The Murrieta Planning Commission has put the brakes on a contentious potential extension of Whitewood Road that would shoot through the newly-developed neighborhood of Creekside Village, south of Murrieta Hot Springs Road.
Residents and developers of the neighborhood came forward in earnest against the extension during the public hearing portion of Wednesday's Planning Commission meeting.
The recommendation to city council came as the commissioners were expected to vote on the city's General Plan 2035.
The commission voted 5-0 to approve the plan, with a few caveats:
One, that the Whitewood extension be taken out of the Circulation Element of the General Plan; two, that the council direct city staff to commence work on a specific plan for Los Alamos Hills immediately following the adoption of the General Plan and within one year's time; and three, that the city council reevaluate the implications that the proposed widening of Jefferson Avenue to six lanes past Lemon Avenue north to the city boundaries would have on property owners.
If city council reduces the Jefferson Avenue widening from six lanes to four, it could mean another Environmental Impact Report would need to be completed and recirculated, putting a four-month delay in the adoption of the General Plan.
Commissioner Harley Cohen made the motion, which was seconded by Vice Chair Gregory Goodman.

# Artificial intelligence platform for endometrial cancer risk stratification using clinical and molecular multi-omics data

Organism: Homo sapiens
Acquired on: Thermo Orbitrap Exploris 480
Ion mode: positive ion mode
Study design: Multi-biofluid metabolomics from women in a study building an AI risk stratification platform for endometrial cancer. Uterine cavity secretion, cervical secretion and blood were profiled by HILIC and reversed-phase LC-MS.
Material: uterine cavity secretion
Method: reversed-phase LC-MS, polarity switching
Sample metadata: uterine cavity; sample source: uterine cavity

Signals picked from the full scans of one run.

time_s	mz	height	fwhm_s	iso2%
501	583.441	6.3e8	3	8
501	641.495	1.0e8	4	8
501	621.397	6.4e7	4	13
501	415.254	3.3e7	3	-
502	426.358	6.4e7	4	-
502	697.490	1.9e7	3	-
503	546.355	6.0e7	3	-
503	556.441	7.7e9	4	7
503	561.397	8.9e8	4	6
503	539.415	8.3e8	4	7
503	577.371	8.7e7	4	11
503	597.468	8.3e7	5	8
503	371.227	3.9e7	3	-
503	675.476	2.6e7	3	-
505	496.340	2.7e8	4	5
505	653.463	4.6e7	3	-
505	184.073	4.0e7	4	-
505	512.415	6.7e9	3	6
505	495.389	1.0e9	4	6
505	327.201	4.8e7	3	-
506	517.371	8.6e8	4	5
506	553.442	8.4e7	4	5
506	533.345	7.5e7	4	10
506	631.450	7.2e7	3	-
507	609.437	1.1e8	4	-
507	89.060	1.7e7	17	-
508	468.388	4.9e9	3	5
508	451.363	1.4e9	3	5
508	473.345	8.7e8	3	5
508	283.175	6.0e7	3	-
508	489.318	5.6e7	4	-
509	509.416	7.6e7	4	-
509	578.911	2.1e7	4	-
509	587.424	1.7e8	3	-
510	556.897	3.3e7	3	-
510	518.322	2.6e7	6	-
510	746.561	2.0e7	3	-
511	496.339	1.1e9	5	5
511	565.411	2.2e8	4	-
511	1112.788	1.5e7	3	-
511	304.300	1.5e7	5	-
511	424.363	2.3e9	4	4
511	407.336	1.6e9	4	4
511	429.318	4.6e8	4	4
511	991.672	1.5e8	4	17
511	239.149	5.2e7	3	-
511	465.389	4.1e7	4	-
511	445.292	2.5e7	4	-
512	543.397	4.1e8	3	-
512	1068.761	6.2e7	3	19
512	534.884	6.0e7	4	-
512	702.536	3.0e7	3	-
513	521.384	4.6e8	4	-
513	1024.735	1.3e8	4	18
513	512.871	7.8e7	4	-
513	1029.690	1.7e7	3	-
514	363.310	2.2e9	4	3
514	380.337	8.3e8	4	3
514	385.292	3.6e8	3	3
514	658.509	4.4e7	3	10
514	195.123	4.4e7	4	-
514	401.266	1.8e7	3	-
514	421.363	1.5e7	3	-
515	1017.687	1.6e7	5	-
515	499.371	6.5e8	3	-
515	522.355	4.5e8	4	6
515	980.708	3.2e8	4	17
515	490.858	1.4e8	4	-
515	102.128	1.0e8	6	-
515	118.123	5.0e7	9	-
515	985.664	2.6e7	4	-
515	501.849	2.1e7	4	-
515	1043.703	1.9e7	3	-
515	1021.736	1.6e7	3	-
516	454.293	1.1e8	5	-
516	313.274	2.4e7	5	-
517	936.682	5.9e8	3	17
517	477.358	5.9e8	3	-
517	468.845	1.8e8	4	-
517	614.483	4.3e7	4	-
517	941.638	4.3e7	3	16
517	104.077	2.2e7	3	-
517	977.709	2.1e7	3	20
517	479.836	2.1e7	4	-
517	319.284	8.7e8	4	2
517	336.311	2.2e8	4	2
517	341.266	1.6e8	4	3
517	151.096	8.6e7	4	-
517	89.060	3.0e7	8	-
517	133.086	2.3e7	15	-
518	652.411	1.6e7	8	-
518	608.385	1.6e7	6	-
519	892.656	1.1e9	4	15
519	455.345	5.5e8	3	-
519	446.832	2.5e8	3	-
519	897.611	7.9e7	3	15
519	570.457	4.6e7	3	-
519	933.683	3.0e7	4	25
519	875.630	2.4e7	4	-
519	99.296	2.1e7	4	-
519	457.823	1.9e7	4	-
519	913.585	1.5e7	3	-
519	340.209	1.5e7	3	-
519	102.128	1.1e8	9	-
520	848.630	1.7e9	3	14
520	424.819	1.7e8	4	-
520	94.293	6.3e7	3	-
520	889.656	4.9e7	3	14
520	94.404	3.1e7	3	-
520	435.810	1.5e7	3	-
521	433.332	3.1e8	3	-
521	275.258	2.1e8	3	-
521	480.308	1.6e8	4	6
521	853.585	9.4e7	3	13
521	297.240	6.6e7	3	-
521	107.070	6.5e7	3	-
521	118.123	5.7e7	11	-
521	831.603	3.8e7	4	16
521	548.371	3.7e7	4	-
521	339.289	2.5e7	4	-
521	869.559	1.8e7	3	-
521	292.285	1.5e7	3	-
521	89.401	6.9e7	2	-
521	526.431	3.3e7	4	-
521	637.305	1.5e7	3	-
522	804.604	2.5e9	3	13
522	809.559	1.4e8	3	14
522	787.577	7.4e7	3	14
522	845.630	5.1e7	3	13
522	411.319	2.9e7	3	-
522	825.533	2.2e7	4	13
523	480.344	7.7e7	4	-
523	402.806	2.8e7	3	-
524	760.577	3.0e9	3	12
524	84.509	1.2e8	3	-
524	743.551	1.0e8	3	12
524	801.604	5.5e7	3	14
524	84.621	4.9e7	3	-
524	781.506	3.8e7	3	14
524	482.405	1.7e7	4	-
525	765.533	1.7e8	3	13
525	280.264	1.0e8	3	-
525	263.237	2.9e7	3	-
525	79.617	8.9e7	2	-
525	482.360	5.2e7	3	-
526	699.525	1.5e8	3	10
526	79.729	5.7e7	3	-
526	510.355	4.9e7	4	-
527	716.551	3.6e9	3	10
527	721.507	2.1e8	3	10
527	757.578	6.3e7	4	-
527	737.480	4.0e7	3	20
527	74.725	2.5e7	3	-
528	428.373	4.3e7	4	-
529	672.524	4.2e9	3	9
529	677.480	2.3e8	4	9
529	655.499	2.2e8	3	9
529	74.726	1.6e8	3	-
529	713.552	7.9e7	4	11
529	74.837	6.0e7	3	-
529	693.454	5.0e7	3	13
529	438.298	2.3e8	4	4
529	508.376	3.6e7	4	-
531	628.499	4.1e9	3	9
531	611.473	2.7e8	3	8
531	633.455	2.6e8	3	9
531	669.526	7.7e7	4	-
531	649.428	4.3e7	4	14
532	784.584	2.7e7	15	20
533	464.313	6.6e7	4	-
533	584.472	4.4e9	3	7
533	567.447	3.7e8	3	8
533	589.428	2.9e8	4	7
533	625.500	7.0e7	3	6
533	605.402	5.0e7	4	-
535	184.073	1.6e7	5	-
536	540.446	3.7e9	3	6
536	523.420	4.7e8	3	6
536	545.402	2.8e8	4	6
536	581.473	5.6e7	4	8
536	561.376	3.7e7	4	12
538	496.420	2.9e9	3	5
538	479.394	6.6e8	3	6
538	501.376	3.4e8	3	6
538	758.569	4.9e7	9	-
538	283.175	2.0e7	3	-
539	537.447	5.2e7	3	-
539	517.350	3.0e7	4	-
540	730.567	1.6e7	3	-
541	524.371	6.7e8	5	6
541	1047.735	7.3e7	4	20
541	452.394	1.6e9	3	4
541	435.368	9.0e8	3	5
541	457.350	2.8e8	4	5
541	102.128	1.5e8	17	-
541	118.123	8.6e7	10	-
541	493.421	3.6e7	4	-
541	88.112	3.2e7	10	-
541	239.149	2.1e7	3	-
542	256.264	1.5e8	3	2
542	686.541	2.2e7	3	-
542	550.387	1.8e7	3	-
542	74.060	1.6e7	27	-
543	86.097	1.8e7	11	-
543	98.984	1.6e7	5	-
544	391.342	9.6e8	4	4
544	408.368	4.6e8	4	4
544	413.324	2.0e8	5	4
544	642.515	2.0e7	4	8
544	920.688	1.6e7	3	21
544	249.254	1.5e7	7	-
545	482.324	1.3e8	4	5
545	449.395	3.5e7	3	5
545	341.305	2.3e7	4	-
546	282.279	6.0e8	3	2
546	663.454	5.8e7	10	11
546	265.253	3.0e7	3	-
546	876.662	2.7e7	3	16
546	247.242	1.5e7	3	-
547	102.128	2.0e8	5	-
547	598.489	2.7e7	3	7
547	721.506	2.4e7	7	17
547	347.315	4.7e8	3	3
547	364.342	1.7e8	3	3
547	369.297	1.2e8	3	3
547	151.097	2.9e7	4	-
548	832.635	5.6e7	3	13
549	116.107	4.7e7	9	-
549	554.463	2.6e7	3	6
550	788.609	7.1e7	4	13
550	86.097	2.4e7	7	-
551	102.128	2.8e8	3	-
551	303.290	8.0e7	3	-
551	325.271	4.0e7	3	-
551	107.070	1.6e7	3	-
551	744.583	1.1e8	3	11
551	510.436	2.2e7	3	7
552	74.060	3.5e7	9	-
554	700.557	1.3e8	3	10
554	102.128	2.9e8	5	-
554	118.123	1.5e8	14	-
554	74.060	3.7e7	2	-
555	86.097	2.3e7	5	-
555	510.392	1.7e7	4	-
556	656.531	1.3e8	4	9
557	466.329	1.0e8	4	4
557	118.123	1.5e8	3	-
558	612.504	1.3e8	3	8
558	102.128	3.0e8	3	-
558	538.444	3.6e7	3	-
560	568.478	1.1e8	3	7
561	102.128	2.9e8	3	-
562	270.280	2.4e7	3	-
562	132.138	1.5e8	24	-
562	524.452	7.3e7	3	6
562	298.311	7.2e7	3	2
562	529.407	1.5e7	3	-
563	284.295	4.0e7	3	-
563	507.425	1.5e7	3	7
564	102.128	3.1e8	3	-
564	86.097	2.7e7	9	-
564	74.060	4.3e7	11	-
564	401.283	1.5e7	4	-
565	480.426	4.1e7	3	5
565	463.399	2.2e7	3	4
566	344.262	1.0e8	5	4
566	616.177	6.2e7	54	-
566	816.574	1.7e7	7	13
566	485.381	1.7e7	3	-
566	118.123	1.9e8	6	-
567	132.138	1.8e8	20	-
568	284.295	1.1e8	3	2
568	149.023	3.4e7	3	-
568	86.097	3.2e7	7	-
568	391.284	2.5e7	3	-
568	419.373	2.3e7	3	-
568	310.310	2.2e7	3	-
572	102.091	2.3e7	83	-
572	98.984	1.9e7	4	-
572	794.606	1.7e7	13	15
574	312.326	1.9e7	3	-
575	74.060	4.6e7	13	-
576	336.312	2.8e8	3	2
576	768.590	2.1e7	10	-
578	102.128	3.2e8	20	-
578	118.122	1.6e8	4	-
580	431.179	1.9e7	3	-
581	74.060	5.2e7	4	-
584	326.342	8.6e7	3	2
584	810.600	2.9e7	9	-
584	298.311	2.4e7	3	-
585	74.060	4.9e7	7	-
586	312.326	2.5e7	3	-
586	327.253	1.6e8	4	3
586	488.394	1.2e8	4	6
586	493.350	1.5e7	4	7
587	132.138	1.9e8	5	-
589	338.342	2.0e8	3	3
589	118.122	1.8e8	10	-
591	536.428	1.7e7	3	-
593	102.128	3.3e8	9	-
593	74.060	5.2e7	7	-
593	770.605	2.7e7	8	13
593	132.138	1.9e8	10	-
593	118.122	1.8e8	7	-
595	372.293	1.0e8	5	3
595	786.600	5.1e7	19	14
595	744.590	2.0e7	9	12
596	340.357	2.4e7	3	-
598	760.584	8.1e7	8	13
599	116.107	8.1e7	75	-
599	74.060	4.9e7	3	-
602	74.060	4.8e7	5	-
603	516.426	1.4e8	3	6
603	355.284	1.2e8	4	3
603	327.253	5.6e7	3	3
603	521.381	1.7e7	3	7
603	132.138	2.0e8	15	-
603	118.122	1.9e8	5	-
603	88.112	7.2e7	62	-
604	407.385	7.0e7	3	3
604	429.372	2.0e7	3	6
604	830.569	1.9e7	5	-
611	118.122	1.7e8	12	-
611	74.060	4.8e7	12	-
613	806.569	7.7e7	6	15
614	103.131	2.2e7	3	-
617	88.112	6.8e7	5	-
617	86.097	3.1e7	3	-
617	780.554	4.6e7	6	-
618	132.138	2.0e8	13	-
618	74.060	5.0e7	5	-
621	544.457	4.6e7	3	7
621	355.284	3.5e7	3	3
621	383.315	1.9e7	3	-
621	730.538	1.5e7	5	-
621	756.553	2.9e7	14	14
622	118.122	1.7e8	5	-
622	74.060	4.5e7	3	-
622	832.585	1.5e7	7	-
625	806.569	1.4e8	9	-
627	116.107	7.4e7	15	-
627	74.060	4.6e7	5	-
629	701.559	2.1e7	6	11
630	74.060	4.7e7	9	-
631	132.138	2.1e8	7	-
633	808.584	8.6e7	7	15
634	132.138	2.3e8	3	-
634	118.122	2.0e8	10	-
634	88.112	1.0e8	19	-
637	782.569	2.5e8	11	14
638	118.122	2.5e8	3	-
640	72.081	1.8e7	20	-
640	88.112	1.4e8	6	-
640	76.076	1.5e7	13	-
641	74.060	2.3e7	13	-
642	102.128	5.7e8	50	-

"I don’t remember having it in our discussion of traffic circulation, and I have some very strong concerns about how we will have to take people’s property," Goodman said.
The cities of Murrieta, Temecula, Wildomar and Lake Elsinore have ironed out a preliminary plan that would make Jefferson Avenue a six-lane transportation corridor from the south in Temecula to the north in Lake Elsinore.
Many residents off Jefferson Avenue north of Lemon spoke out against the increased traffic it would bring to their rural lifestyle, and about the potential loss of property.
Commissioners also wanted staff to reevaluate the rezoning of a parcel of property on Kalmia Street, across from City Hall. City staff recommended rezoning the area to office and research, which goes against what the owner of the property has said he intended to use it for.
Now that the bulk of the General Plan has been approved by the Planning Commission, it heads to city council for review, public hearings, and ultimately adoption.
Check back soon for more on this story.